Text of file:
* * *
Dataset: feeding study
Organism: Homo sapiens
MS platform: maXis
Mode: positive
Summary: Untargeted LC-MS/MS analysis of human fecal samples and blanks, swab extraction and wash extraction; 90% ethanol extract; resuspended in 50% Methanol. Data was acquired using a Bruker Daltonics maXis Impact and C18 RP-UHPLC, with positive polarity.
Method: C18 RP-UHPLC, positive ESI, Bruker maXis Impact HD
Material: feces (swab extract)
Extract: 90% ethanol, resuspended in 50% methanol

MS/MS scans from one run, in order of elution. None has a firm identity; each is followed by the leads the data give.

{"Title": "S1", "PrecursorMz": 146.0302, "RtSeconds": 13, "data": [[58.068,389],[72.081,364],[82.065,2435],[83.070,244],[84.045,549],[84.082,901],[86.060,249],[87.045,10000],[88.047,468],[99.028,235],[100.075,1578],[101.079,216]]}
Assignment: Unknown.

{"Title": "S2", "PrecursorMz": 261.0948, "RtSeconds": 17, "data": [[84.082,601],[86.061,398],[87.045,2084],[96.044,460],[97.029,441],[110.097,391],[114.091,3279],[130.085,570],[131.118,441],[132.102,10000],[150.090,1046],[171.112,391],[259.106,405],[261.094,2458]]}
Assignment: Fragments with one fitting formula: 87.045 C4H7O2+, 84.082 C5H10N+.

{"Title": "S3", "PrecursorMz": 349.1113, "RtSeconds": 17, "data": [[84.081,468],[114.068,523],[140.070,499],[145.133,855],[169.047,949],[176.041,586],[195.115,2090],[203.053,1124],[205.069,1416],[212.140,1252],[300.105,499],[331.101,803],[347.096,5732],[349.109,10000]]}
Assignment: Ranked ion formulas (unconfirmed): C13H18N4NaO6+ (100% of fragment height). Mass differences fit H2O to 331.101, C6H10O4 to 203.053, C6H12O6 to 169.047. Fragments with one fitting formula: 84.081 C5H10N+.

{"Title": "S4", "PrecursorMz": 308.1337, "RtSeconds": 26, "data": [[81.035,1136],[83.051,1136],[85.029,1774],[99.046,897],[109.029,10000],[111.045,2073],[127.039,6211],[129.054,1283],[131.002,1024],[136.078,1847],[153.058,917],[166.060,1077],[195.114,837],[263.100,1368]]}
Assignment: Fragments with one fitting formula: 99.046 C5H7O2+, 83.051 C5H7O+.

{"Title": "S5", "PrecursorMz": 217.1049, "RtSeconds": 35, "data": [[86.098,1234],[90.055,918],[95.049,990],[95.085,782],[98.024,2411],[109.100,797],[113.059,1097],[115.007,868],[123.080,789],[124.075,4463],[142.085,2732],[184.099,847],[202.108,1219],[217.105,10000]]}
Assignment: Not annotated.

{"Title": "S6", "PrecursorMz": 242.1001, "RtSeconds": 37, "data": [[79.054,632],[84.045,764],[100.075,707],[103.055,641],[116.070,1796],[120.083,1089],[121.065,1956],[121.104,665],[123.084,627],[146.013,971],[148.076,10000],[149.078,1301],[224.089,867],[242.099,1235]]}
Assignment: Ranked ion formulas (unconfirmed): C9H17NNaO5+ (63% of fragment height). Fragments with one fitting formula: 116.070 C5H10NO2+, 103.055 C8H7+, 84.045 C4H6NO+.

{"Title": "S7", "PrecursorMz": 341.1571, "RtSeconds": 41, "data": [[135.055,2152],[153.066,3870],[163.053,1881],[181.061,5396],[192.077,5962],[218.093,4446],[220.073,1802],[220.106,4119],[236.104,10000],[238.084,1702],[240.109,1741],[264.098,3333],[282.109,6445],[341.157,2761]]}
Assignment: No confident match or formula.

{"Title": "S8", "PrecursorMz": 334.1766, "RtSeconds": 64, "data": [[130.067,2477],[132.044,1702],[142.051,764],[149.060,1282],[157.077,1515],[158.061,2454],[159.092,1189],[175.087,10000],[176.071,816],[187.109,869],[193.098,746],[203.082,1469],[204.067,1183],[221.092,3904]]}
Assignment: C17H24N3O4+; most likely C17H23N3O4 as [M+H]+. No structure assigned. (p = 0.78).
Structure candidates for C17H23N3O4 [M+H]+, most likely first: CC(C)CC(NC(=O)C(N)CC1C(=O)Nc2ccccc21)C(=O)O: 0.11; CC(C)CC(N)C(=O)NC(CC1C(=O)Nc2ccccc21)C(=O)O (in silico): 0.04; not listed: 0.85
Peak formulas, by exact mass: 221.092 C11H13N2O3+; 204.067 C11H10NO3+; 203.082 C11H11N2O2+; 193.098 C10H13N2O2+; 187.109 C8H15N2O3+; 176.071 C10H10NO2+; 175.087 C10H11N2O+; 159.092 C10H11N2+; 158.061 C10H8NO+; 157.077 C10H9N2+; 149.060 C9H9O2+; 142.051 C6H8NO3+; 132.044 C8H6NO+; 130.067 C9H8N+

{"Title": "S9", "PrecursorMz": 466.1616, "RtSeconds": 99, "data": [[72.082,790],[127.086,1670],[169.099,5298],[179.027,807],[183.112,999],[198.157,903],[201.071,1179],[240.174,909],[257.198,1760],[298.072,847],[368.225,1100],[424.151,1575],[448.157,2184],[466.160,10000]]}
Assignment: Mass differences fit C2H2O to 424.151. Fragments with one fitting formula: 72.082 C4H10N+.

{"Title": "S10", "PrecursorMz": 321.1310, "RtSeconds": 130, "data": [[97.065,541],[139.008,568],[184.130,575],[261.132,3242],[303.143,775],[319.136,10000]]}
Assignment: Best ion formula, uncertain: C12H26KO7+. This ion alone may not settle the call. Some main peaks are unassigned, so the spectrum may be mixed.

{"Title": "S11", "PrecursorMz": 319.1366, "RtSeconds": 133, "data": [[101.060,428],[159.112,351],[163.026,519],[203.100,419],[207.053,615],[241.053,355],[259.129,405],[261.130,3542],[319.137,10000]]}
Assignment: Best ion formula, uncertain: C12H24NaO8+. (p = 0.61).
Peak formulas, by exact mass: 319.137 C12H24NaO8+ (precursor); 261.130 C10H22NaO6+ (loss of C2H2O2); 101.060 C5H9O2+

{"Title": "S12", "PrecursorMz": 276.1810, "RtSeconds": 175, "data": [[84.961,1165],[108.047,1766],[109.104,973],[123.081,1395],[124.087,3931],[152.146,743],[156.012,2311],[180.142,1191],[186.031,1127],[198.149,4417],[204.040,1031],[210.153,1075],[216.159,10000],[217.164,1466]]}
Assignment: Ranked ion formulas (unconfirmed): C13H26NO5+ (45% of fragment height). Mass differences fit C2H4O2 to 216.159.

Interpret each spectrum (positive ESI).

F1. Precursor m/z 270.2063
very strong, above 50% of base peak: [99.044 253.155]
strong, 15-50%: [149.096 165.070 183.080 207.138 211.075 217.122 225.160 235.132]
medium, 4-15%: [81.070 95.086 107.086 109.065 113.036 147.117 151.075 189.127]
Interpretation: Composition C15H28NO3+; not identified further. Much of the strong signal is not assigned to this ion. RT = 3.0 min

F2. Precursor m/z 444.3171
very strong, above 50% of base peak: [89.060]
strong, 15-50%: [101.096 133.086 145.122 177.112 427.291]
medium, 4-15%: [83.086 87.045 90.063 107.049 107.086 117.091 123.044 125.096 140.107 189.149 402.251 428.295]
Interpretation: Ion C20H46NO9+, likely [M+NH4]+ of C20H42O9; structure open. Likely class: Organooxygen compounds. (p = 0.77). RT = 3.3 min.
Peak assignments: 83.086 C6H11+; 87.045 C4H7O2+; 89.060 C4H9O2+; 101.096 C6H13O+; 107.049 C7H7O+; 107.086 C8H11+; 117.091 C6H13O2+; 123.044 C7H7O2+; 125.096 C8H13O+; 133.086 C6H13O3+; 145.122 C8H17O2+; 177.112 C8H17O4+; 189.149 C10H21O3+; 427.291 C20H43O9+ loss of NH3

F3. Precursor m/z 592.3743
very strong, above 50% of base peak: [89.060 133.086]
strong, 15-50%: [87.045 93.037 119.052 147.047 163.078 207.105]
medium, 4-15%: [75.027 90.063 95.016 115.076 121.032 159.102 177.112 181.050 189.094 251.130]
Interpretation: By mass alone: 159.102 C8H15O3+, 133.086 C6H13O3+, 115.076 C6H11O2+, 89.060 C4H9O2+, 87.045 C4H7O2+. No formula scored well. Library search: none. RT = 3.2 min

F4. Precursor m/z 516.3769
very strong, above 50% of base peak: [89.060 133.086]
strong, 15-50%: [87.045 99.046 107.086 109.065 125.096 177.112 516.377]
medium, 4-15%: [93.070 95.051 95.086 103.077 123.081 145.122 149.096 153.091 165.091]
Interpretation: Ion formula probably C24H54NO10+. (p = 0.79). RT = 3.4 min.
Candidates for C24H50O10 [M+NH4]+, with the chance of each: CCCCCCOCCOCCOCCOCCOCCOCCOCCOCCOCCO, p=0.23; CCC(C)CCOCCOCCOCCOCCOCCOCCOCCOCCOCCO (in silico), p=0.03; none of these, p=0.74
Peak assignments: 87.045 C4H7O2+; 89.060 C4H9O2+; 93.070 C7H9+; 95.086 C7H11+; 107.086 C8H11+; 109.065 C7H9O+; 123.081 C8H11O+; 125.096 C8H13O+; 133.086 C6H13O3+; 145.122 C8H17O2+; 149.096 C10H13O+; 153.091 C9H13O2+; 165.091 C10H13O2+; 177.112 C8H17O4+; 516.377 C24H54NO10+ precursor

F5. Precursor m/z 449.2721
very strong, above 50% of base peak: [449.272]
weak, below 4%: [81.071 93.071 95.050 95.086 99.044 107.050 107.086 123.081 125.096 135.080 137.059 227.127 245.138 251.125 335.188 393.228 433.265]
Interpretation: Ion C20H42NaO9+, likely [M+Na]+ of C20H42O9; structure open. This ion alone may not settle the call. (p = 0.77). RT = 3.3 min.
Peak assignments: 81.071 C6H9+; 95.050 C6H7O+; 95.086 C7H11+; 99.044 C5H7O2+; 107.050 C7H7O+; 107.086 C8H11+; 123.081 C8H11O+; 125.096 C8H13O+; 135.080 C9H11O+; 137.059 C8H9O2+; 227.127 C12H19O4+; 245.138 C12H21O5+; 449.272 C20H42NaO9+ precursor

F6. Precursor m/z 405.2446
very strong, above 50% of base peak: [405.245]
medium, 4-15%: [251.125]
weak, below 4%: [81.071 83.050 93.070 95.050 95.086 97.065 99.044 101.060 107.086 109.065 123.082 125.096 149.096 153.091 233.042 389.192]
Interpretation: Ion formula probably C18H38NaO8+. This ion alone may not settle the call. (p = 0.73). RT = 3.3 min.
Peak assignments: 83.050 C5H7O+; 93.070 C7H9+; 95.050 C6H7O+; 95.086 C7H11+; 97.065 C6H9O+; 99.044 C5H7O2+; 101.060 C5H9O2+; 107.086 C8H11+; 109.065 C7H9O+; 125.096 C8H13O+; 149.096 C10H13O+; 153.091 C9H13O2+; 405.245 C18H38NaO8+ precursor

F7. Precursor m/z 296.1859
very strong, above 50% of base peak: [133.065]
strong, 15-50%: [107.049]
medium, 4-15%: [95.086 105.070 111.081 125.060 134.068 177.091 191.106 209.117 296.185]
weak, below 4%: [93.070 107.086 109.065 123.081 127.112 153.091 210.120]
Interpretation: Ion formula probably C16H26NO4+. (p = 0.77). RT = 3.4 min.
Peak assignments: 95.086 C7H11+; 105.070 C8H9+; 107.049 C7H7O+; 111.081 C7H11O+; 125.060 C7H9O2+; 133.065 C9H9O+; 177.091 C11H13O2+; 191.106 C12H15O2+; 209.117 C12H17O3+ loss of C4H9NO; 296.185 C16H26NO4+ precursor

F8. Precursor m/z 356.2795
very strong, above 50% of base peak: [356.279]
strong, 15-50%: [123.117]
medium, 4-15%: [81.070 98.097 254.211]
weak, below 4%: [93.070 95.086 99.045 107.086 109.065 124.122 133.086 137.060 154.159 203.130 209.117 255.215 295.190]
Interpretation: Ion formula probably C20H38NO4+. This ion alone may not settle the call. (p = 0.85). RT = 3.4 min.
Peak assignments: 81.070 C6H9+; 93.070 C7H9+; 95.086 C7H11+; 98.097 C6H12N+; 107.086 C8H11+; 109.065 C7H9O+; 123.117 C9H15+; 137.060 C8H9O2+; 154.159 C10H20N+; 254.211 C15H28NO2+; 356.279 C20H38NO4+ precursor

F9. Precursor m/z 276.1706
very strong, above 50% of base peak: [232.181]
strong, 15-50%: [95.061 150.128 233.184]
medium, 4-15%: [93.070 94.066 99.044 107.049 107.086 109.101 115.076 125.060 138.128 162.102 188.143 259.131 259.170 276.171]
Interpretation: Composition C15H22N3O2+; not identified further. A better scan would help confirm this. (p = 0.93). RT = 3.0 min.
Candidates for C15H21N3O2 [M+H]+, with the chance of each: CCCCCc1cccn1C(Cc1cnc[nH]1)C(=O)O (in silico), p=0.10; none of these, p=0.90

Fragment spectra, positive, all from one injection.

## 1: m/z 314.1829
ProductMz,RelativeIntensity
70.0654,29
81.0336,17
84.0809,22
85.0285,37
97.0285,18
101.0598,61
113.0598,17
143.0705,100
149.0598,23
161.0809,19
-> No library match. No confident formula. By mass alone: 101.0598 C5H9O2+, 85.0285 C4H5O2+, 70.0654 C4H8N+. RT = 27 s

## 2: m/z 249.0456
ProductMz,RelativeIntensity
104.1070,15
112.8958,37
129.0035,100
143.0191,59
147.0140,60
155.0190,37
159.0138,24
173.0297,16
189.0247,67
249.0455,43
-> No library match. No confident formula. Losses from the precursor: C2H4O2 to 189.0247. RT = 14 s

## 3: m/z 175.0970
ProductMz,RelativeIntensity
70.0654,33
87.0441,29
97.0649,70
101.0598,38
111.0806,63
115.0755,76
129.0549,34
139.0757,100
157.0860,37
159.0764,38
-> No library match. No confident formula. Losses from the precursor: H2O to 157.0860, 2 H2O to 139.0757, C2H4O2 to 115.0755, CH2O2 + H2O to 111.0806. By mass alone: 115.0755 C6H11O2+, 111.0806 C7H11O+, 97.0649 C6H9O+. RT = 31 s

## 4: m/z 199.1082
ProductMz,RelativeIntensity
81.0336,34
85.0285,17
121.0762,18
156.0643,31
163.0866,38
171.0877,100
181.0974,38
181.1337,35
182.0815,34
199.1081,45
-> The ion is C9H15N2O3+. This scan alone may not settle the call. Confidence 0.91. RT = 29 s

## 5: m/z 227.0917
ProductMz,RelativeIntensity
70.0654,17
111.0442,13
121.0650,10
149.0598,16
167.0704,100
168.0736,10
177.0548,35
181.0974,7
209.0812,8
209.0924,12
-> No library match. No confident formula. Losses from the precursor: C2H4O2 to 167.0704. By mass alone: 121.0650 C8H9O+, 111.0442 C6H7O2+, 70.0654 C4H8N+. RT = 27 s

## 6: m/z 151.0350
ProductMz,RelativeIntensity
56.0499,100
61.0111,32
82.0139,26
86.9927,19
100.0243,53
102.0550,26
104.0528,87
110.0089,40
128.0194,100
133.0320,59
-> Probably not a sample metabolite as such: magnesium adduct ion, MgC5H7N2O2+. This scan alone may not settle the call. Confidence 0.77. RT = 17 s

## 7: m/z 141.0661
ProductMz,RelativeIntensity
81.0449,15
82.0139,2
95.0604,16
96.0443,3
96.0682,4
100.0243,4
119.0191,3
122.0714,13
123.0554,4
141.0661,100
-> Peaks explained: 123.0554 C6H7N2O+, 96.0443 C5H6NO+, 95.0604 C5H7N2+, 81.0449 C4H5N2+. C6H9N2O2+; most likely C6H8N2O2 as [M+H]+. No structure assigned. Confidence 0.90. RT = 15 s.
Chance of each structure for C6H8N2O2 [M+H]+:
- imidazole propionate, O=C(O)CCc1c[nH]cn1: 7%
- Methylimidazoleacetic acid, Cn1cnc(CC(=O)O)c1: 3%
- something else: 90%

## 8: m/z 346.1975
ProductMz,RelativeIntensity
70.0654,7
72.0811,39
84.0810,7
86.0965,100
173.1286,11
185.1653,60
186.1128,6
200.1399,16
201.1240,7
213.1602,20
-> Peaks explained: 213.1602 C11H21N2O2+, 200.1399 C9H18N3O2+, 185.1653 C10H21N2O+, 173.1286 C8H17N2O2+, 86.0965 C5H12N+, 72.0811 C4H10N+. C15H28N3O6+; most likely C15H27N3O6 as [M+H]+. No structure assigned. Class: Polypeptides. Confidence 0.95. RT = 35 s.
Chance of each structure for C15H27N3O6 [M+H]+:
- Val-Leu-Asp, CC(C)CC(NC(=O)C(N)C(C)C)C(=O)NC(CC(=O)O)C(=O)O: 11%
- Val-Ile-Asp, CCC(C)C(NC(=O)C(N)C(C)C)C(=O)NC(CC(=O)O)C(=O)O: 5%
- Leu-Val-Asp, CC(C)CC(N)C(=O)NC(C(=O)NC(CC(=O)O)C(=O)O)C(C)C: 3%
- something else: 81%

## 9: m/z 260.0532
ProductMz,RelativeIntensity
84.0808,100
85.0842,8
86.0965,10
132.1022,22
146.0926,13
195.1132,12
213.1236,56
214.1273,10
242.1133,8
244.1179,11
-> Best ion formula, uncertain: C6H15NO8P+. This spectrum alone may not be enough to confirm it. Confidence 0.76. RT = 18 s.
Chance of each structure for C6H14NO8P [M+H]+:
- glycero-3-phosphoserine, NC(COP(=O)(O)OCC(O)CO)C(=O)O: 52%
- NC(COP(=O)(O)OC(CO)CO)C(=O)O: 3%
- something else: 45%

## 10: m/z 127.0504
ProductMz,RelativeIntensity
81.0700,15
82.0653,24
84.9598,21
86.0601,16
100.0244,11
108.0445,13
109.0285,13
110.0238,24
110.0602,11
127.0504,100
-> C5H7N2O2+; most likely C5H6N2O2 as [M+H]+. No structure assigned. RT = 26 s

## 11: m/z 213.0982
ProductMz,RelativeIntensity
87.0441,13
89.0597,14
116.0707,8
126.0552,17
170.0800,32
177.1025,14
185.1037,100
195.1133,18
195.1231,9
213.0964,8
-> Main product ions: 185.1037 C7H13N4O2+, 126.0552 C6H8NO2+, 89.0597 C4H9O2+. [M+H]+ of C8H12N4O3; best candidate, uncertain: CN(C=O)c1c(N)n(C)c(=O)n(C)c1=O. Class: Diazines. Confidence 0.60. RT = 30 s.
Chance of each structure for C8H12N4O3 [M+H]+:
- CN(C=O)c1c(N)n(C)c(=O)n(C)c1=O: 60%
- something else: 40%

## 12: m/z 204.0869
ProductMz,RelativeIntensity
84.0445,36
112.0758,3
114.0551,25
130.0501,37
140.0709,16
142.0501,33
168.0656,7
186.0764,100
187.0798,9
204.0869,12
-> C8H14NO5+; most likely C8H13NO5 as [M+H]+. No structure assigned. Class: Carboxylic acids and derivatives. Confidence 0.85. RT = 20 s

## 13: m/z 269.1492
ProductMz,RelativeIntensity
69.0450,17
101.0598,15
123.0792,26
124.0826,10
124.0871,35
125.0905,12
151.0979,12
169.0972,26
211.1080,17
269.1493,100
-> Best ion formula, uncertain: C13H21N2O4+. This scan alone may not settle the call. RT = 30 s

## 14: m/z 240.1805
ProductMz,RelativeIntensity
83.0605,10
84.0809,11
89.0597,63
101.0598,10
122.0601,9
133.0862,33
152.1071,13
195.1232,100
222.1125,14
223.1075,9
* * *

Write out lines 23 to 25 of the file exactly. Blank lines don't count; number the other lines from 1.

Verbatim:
Assignment: No confident match or formula.

{"Title": "S8", "PrecursorMz": 334.1766, "RtSeconds": 64, "data": [[130.067,2477],[132.044,1702],[142.051,764],[149.060,1282],[157.077,1515],[158.061,2454],[159.092,1189],[175.087,10000],[176.071,816],[187.109,869],[193.098,746],[203.082,1469],[204.067,1183],[221.092,3904]]}
Assignment: C17H24N3O4+; most likely C17H23N3O4 as [M+H]+. No structure assigned. (p = 0.78).